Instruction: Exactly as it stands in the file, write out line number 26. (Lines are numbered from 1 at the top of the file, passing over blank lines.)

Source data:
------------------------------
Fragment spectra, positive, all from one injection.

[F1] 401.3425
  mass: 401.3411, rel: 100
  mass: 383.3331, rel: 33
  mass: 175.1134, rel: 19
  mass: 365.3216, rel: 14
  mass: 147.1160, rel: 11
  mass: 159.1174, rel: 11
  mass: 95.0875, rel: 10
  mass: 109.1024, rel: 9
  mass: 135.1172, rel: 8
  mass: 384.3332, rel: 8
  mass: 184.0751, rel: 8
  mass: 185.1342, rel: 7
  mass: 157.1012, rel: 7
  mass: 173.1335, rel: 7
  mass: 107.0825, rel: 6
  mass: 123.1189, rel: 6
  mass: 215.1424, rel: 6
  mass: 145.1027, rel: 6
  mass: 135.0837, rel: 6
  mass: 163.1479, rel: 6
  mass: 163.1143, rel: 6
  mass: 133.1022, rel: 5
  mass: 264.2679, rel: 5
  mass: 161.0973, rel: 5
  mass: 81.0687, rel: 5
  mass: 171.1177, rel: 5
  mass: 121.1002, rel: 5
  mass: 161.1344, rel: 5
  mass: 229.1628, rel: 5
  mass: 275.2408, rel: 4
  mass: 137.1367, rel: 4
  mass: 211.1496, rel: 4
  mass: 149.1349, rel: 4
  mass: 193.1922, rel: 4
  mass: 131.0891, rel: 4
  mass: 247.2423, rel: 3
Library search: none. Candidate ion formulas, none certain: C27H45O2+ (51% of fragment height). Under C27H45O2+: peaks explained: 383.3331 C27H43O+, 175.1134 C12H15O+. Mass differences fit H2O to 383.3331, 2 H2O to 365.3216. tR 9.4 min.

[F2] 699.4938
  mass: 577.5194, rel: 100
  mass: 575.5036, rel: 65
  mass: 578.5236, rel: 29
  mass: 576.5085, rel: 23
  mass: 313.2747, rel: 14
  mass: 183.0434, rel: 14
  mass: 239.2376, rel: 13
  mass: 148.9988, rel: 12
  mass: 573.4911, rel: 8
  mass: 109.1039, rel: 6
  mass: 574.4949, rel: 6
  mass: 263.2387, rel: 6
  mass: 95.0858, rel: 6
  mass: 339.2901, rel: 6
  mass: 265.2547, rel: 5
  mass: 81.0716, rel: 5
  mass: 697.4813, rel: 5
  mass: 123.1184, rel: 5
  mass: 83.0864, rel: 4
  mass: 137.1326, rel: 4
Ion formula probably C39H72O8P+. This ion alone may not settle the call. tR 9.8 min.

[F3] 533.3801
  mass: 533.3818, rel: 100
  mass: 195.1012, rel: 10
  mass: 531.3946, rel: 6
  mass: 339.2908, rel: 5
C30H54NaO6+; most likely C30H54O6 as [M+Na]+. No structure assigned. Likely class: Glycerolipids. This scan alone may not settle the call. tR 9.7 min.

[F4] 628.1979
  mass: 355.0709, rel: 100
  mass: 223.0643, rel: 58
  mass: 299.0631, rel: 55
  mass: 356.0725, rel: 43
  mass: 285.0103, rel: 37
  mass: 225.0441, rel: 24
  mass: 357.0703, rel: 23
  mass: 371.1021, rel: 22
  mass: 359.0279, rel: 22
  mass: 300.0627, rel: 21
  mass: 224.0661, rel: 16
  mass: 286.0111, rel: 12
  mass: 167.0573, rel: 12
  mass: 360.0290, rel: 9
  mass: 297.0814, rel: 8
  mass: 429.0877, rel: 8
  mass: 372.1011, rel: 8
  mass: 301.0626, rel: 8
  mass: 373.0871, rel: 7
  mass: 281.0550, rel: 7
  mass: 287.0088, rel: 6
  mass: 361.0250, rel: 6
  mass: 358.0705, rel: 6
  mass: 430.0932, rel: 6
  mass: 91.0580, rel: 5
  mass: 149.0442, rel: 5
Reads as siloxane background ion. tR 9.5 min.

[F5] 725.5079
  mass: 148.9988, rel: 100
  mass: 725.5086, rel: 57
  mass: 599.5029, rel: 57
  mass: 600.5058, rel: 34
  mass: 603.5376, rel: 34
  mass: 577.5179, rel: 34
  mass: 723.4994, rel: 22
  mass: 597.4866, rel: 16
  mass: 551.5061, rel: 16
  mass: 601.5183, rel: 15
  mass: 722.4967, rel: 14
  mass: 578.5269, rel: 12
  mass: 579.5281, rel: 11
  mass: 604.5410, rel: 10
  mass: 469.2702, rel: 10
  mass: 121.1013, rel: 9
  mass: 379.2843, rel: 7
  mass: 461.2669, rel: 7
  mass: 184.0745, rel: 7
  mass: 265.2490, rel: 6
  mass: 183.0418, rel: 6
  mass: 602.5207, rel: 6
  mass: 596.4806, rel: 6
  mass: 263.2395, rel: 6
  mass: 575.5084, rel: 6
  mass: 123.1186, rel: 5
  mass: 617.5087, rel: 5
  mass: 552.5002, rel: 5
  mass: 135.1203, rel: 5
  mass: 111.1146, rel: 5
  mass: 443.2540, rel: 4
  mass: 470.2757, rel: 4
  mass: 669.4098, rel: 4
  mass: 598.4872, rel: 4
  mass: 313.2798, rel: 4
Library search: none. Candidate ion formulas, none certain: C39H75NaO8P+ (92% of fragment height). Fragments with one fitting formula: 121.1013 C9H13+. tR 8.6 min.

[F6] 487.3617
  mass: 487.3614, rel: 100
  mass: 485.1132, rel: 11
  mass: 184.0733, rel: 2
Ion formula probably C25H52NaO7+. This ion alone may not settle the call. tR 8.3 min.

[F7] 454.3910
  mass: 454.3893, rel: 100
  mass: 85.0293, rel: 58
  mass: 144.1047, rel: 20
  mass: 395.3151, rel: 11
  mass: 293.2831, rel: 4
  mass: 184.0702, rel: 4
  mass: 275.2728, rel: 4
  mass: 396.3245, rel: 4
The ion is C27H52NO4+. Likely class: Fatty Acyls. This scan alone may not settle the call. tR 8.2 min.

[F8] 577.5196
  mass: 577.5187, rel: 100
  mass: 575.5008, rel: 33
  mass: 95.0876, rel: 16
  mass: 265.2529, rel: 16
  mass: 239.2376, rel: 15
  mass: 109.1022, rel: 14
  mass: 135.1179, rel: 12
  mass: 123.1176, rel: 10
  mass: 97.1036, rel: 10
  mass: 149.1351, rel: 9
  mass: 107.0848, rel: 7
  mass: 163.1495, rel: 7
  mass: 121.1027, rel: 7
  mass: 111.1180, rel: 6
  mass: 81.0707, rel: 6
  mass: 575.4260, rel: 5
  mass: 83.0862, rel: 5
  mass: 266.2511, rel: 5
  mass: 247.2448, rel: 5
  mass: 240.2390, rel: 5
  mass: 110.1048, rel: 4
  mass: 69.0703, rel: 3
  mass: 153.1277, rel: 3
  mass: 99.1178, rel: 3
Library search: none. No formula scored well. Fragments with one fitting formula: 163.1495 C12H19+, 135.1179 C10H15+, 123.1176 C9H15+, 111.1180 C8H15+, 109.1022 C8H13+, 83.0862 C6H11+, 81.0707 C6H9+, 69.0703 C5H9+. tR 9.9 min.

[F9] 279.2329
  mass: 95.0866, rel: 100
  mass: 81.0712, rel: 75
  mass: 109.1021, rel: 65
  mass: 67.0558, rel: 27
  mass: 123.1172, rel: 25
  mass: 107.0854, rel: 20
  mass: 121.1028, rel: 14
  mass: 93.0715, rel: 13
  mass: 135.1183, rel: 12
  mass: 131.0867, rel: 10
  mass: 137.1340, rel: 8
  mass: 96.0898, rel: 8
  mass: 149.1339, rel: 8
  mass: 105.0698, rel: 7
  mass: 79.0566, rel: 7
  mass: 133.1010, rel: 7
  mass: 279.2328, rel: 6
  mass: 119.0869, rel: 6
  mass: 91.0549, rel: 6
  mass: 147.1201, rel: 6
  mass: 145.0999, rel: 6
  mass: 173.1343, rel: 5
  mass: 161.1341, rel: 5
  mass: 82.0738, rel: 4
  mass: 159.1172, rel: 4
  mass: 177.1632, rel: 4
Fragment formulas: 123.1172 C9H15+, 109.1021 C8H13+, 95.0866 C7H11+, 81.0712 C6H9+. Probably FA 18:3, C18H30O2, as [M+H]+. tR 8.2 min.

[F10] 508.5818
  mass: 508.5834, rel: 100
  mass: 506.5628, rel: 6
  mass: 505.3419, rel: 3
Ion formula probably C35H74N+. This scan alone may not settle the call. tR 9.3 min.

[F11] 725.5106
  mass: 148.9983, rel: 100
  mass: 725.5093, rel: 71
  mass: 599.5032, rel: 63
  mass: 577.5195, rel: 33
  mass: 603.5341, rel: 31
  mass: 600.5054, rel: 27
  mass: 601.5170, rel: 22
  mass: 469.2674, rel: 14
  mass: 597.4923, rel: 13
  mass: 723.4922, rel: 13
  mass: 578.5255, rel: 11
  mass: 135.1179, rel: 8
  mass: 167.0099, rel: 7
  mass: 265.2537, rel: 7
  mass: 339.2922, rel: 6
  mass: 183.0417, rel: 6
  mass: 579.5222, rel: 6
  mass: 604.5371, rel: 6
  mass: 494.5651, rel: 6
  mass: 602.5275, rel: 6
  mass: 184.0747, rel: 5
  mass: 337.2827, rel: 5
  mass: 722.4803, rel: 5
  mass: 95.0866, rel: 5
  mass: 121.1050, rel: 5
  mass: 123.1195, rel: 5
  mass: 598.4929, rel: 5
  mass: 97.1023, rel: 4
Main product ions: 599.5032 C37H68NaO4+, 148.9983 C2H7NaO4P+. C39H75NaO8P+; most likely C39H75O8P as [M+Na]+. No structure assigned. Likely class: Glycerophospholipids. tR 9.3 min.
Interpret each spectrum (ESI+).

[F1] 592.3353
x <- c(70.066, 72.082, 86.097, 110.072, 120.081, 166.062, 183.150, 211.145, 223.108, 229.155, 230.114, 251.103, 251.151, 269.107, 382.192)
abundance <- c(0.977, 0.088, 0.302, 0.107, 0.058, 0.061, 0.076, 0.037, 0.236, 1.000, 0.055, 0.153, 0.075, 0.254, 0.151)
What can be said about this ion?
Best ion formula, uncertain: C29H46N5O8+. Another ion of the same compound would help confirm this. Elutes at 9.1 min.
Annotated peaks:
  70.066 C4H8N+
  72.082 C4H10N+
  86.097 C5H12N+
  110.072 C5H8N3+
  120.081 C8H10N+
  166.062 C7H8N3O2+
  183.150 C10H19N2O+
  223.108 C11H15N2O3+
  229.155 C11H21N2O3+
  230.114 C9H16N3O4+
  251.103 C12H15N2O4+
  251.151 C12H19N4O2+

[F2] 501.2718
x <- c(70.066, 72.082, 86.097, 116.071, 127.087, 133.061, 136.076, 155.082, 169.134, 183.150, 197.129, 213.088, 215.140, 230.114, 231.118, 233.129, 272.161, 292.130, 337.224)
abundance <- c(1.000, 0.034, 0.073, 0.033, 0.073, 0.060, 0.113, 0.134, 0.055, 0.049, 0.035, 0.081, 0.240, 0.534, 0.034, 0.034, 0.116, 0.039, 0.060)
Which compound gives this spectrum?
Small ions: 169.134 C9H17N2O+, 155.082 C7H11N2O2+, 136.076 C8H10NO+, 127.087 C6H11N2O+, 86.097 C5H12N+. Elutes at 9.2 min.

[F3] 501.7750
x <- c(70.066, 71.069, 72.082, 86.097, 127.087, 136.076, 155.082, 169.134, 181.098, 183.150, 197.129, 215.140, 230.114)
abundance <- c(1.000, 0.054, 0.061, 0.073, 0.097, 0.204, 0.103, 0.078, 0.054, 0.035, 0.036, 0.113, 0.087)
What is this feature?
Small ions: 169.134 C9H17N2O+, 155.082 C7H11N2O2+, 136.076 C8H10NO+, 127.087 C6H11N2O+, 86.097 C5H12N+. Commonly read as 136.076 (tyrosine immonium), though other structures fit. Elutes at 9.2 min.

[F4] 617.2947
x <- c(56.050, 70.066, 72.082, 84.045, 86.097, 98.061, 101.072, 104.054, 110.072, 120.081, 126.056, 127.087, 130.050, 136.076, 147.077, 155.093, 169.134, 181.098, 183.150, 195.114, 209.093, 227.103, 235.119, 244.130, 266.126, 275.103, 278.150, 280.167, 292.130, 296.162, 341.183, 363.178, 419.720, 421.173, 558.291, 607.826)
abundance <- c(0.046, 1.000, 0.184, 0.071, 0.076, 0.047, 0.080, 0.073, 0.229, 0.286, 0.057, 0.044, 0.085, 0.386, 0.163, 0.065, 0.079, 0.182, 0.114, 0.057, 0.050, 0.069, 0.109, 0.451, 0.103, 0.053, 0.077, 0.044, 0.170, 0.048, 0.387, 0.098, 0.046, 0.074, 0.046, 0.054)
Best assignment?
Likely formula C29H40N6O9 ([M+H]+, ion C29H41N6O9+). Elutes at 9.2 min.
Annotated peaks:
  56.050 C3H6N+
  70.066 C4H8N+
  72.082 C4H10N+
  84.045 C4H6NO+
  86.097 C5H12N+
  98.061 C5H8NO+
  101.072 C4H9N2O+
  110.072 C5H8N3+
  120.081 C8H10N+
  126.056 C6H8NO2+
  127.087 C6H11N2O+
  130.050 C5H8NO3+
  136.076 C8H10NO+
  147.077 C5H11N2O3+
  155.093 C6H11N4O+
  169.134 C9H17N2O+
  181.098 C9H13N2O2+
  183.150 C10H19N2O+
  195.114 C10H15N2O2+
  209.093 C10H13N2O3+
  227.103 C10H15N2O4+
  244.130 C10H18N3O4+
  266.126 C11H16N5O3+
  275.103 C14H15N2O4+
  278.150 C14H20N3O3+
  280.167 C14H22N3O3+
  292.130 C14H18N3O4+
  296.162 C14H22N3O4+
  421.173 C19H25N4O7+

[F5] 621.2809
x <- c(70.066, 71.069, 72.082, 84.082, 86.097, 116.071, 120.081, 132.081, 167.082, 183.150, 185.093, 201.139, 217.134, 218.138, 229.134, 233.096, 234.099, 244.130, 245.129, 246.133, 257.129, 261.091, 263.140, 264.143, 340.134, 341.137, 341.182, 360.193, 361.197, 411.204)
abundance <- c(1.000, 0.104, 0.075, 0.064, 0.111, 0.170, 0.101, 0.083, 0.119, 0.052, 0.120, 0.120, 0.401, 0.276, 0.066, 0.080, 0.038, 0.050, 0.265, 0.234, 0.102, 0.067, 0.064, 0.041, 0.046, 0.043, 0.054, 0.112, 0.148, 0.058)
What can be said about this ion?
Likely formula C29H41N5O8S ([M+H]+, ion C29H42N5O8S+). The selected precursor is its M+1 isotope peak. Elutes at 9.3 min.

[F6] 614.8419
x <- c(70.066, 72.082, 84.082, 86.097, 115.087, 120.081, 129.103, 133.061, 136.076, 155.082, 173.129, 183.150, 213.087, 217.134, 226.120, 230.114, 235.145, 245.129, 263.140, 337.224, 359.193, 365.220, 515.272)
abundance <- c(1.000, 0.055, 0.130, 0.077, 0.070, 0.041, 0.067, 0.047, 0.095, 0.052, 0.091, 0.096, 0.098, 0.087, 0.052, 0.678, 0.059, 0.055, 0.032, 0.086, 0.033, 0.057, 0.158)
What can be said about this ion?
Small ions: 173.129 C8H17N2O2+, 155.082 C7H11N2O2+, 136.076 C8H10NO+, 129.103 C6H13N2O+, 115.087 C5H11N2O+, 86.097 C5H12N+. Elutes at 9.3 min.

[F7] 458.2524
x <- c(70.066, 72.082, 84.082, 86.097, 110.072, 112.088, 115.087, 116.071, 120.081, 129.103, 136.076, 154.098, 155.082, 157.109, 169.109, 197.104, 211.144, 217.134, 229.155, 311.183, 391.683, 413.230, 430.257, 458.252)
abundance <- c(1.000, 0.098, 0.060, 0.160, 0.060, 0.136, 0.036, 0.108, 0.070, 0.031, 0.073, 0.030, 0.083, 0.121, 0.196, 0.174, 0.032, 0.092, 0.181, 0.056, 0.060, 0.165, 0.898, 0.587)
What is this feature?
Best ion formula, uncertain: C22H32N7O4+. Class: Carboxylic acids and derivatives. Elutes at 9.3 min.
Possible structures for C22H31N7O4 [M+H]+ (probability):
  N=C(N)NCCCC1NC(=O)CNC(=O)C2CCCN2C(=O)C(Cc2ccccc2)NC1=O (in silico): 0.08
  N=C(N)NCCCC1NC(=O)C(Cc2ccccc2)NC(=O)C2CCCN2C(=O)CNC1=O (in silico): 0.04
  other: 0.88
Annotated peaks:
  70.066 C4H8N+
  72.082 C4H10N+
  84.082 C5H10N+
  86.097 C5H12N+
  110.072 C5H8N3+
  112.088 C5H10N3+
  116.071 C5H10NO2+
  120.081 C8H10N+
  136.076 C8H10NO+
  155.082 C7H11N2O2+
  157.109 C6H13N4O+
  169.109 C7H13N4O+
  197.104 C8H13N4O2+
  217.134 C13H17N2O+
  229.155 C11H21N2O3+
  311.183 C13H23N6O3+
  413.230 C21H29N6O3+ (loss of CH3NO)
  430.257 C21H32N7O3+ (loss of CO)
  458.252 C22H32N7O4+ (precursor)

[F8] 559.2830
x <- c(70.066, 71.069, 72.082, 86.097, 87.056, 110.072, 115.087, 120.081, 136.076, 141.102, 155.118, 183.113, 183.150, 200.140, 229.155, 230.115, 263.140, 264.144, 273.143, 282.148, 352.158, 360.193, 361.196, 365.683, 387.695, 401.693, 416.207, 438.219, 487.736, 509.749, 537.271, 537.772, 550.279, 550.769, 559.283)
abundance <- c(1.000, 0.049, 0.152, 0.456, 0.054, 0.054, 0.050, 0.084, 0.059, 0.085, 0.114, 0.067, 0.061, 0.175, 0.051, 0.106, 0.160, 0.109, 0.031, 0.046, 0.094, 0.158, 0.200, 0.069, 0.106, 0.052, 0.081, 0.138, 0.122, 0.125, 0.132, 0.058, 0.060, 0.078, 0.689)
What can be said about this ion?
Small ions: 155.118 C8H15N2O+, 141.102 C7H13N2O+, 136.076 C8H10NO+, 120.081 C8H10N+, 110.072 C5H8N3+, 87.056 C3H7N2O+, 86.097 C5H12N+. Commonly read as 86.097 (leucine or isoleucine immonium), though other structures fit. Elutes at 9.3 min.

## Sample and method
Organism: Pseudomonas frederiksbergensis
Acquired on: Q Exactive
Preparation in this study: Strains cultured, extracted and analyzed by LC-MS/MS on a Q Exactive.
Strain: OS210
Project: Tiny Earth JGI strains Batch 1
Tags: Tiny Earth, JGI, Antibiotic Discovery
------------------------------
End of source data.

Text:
  mass: 161.0973, rel: 5